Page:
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Canagliflozin improves risk factors of metabolic syndrome in patients with type 2 diabetes mellitus and metabolic syndrome

Authors Davies MJ, Merton KW, Vijapurkar U, Balis DA, Desai M

Received 1 November 2016

Accepted for publication 15 December 2016

Published 27 January 2017 Volume 2017:10 Pages 47—55

DOI https://doi.org/10.2147/DMSO.S126291

Checked for plagiarism Yes

Review by Single-blind

Peer reviewer comments 2

Editor who approved publication: Professor Ming-Hui Zou


Michael J Davies,1 Katherine W Merton,1 Ujjwala Vijapurkar,2 Dainius A Balis,2 Mehul Desai2

1Janssen Scientific Affairs, LLC, Titusville, NJ, USA; 2Janssen Research & Development, LLC, Raritan, NJ, USA

Objective: Metabolic syndrome refers to a collection of risk factors associated with the development of cardiovascular disease and type 2 diabetes mellitus (T2DM). Canagliflozin, a sodium glucose co-transporter 2 inhibitor, improves glycemic control and reduces body weight and blood pressure (BP) in a broad range of patients with T2DM. This post hoc analysis assessed the effects of canagliflozin on the components of metabolic syndrome in patients with T2DM and metabolic syndrome.
Methods: This analysis was based on data from 2 head-to-head studies of canagliflozin in patients with T2DM on background metformin versus glimepiride (study 1) and background metformin plus sulfonylurea versus sitagliptin 100 mg (study 2). Changes from baseline in glycemic efficacy, anthropometric measures, BP, and lipids were evaluated with canagliflozin versus glimepiride and sitagliptin at week 52 in patients who met ≥2 of the criteria for metabolic syndrome (in addition to T2DM): triglycerides ≥1.7 mmol/L; high-density lipoprotein cholesterol (HDL-C) <1.0 mmol/L (men) or <1.3 mmol/L (women); waist circumference ≥102 cm (non-Asian men), ≥88 cm (non-Asian women), >90 cm (Asian men), or >80 cm (Asian women); diagnosis of hypertension or meeting BP-related criteria (systolic BP ≥130 mmHg or diastolic BP ≥85 mmHg). Safety was assessed based on adverse event reports.
Results: In study 1, canagliflozin 100 and 300 mg provided similar and greater HbA1c reductions versus glimepiride, respectively. In study 2, canagliflozin 300 mg provided greater HbA1c lowering versus sitagliptin 100 mg. Canagliflozin also reduced fasting plasma glucose, body weight, body mass index, waist circumference, BP, and triglycerides, and increased HDL-C and low-density lipoprotein cholesterol versus glimepiride and sitagliptin. Canagliflozin was generally well tolerated in each study.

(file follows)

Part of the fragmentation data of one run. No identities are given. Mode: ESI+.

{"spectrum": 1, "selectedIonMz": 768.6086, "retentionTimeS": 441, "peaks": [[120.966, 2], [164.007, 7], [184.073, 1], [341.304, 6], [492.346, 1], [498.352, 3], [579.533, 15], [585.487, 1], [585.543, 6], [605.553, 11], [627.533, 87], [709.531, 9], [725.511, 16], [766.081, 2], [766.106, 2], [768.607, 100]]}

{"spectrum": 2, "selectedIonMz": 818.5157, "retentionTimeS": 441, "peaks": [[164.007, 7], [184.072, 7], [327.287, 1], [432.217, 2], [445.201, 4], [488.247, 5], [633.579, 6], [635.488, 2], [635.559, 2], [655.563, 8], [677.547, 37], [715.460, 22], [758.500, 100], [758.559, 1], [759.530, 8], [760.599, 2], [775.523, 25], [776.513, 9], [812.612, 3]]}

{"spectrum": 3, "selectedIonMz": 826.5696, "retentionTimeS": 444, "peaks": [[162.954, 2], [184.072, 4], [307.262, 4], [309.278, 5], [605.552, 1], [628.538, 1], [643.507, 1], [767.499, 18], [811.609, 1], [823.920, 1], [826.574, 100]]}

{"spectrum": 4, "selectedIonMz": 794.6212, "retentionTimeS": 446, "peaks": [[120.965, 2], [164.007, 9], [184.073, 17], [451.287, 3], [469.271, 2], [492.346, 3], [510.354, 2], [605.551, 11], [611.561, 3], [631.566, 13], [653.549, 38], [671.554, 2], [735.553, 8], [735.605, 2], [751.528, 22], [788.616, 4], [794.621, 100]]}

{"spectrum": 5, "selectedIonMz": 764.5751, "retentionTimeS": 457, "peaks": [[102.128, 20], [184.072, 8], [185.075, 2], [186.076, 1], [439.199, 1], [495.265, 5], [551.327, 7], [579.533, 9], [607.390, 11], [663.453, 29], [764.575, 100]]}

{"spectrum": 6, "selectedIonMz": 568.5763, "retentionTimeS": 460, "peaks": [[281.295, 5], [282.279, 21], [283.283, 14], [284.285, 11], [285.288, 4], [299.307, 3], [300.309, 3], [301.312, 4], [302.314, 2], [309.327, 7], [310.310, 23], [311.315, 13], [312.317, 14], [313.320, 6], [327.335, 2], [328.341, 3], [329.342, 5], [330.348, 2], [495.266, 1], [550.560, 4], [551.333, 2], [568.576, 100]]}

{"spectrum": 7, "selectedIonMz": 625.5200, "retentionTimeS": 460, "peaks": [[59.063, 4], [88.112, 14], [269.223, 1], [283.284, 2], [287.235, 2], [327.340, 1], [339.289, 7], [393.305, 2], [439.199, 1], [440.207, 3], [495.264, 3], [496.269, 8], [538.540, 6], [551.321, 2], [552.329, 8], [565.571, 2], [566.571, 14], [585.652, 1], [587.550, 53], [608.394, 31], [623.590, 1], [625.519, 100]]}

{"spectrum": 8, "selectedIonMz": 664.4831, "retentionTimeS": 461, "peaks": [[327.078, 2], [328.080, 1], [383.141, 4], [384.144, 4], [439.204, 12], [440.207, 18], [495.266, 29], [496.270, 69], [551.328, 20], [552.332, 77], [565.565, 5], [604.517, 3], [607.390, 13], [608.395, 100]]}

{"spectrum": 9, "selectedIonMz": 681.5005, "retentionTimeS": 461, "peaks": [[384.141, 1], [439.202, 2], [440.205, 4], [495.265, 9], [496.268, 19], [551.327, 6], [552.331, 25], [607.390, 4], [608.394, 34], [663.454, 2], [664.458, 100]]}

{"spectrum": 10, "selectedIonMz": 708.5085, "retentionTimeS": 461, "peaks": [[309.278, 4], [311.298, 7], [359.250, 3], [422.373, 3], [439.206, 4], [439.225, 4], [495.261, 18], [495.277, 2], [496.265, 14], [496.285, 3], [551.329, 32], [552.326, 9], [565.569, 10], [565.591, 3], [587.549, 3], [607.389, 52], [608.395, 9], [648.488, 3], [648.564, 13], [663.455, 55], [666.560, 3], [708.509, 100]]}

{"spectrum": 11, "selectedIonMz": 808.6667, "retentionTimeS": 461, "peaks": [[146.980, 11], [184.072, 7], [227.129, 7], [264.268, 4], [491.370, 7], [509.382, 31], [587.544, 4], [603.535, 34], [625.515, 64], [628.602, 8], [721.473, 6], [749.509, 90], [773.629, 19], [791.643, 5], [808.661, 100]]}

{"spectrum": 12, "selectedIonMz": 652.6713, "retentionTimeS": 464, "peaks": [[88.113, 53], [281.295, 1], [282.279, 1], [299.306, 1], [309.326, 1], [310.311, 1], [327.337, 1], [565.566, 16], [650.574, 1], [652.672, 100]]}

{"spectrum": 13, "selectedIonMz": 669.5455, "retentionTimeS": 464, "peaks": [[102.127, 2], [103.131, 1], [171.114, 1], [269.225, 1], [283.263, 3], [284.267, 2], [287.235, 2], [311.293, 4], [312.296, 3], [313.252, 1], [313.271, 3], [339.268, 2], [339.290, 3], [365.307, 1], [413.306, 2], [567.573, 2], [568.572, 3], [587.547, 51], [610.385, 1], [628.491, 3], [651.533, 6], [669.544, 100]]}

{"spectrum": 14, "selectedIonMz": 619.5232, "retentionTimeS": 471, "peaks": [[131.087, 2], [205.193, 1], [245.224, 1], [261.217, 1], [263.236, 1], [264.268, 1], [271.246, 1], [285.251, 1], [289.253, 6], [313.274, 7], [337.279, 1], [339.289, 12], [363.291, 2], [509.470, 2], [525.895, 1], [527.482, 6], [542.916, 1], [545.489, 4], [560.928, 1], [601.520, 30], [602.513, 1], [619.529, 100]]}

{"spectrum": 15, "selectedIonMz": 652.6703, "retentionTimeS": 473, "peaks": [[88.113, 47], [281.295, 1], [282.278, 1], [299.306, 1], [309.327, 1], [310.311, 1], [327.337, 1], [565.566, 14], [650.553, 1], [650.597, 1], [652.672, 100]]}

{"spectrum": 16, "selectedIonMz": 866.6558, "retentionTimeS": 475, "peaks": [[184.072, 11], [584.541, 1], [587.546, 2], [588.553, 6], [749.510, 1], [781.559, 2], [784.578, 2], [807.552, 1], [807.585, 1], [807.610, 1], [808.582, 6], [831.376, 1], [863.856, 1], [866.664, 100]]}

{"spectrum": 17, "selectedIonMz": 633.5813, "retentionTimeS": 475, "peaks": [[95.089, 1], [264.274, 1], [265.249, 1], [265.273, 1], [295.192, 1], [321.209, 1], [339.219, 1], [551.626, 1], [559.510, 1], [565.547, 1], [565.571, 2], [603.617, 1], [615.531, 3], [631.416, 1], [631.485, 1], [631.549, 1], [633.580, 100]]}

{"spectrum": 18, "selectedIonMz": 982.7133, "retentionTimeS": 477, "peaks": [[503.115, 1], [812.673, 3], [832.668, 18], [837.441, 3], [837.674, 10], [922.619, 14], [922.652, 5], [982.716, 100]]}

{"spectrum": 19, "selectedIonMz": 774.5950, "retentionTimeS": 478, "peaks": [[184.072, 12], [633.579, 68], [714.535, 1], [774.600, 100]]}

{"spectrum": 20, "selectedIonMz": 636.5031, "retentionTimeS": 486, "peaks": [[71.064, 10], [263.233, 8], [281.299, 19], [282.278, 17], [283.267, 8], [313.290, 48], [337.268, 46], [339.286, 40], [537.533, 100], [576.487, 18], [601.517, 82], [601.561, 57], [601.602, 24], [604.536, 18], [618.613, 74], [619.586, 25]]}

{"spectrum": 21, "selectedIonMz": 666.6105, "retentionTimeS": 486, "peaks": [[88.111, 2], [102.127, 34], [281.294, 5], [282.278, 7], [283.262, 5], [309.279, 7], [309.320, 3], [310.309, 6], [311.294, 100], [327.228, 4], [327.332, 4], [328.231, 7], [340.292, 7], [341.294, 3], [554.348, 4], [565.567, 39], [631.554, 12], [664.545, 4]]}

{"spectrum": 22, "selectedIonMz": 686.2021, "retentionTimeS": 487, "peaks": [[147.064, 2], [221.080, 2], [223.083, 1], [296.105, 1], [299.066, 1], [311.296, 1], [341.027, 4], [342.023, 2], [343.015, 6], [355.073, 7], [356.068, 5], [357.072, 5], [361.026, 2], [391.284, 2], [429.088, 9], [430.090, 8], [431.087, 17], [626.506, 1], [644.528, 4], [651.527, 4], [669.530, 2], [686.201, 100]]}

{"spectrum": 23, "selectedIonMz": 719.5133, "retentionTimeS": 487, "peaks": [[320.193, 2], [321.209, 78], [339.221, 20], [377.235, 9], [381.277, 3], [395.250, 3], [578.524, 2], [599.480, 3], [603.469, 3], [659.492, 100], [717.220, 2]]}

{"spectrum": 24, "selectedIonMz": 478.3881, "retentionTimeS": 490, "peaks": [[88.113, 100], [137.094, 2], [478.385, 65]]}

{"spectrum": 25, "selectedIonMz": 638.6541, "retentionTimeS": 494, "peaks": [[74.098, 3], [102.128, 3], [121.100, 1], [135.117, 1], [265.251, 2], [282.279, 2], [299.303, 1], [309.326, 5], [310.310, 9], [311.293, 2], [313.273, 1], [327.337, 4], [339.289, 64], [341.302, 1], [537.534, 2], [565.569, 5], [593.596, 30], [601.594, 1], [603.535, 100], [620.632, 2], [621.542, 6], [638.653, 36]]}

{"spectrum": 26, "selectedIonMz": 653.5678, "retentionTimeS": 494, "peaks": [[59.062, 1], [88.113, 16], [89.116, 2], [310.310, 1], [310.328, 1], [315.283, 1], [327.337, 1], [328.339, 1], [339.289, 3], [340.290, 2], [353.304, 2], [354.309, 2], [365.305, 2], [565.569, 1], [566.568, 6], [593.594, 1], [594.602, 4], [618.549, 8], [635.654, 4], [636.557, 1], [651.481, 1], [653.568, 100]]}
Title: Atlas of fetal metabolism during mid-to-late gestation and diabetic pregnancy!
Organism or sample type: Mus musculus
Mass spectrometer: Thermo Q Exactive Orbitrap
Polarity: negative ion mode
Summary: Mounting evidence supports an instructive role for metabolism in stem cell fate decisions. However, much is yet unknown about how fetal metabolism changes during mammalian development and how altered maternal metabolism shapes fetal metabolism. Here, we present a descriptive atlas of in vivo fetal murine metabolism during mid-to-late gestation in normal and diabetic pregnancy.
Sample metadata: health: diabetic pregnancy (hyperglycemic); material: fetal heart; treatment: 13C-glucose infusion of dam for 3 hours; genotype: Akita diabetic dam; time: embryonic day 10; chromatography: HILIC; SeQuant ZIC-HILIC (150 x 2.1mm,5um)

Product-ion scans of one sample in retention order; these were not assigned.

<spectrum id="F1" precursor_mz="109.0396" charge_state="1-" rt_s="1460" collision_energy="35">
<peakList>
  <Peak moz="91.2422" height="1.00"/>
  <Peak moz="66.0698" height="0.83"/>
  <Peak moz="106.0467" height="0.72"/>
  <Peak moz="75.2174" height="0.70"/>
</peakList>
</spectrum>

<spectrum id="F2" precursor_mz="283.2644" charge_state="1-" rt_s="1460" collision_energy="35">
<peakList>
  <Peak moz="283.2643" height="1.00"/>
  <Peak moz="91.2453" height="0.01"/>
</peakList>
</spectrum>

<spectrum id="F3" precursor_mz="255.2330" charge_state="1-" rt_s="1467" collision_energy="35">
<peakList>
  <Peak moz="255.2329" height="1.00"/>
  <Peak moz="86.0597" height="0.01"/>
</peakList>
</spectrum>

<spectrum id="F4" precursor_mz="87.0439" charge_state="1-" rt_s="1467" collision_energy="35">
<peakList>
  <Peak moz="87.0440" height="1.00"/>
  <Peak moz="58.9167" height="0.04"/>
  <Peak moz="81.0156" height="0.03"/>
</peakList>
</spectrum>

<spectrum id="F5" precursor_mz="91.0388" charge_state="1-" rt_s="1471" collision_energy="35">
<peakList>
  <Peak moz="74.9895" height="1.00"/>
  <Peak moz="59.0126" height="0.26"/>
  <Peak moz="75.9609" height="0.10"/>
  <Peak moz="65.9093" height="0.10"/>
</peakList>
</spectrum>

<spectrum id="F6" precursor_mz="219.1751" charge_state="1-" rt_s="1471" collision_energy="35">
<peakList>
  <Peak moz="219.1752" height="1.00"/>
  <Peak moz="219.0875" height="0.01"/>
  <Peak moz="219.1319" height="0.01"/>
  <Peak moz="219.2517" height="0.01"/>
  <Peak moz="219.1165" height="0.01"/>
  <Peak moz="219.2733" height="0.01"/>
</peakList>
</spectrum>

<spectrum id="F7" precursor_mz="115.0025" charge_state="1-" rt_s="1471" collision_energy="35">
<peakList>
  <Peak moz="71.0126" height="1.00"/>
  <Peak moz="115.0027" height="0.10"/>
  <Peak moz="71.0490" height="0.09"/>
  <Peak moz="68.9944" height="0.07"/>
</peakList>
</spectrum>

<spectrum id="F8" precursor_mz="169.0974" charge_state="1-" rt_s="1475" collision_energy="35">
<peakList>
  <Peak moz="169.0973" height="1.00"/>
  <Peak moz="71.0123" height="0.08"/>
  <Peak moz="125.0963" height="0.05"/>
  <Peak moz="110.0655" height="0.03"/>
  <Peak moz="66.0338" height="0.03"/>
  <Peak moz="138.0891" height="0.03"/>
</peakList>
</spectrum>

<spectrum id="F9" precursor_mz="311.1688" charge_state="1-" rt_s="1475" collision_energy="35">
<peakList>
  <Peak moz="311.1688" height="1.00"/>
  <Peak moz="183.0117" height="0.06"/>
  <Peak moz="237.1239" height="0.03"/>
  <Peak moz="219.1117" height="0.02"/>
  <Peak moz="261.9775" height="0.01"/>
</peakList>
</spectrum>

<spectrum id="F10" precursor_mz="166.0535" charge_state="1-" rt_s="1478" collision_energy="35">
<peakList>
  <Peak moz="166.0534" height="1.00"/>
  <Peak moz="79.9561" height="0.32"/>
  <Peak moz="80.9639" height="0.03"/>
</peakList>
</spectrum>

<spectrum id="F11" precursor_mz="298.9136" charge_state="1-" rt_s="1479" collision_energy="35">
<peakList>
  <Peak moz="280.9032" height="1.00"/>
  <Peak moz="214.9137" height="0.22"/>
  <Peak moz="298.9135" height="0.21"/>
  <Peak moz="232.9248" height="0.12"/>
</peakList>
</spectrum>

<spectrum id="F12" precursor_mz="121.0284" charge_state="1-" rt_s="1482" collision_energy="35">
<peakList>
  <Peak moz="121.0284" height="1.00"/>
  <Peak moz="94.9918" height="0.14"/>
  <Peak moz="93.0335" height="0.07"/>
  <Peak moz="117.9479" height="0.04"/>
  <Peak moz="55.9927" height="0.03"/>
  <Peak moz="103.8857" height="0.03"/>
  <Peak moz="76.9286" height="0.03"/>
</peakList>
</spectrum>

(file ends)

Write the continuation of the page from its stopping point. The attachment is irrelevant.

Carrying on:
Conclusion: Canagliflozin was associated with improvements in all components of metabolic syndrome in patients with T2DM and metabolic syndrome, whereas glimepiride and sitagliptin only improved glycemic components over 52 weeks.

Keywords: canagliflozin, sodium glucose co-transporter 2, type 2 diabetes, metabolic syndrome

Introduction

Metabolic syndrome refers to a collection of risk factors associated with the development of cardiometabolic complications and type 2 diabetes mellitus (T2DM).1 Criteria for the metabolic syndrome can vary, but typically include dyslipidemia (ie, increased triglycerides, reduced high-density lipoprotein cholesterol [HDL-C]), central obesity, hypertension, and glucose intolerance.1,2 In the United States, the prevalence of metabolic syndrome has been estimated to be nearly 35% in adults, with a higher prevalence (~50%) in those aged ≥60 years.3 Metabolic syndrome is also prevalent in Europe, affecting an estimated ~40%–80% of men and ~25%–65% of women, depending on criteria, age, and geographic region.4

Canagliflozin, a sodium glucose co-transporter 2 (SGLT2) inhibitor, increases urinary glucose excretion, leading to decreased plasma glucose levels and a net caloric loss in patients with T2DM.5 Across phase 3 studies, canagliflozin improved glycemic control, body weight, and blood pressure (BP), and was generally well tolerated in a broad range of patients with T2DM.623 In head-to-head trials, canagliflozin 300 mg demonstrated superiority in HbA1c lowering versus glimepiride as add-on to metformin20 and versus sitagliptin 100 mg as add-on to metformin or metformin plus sulfonylurea at 52 weeks.8,22 Canagliflozin also provided statistically significant reductions in body weight and BP compared with glimepiride and sitagliptin.8,20,22 The improvements in HbA1c, body weight, and BP seen with canagliflozin suggest that it may be an effective treatment for improving the components of metabolic syndrome in patients with T2DM. The present analysis evaluated the effects of canagliflozin versus glimepiride and sitagliptin in patients with T2DM and metabolic syndrome.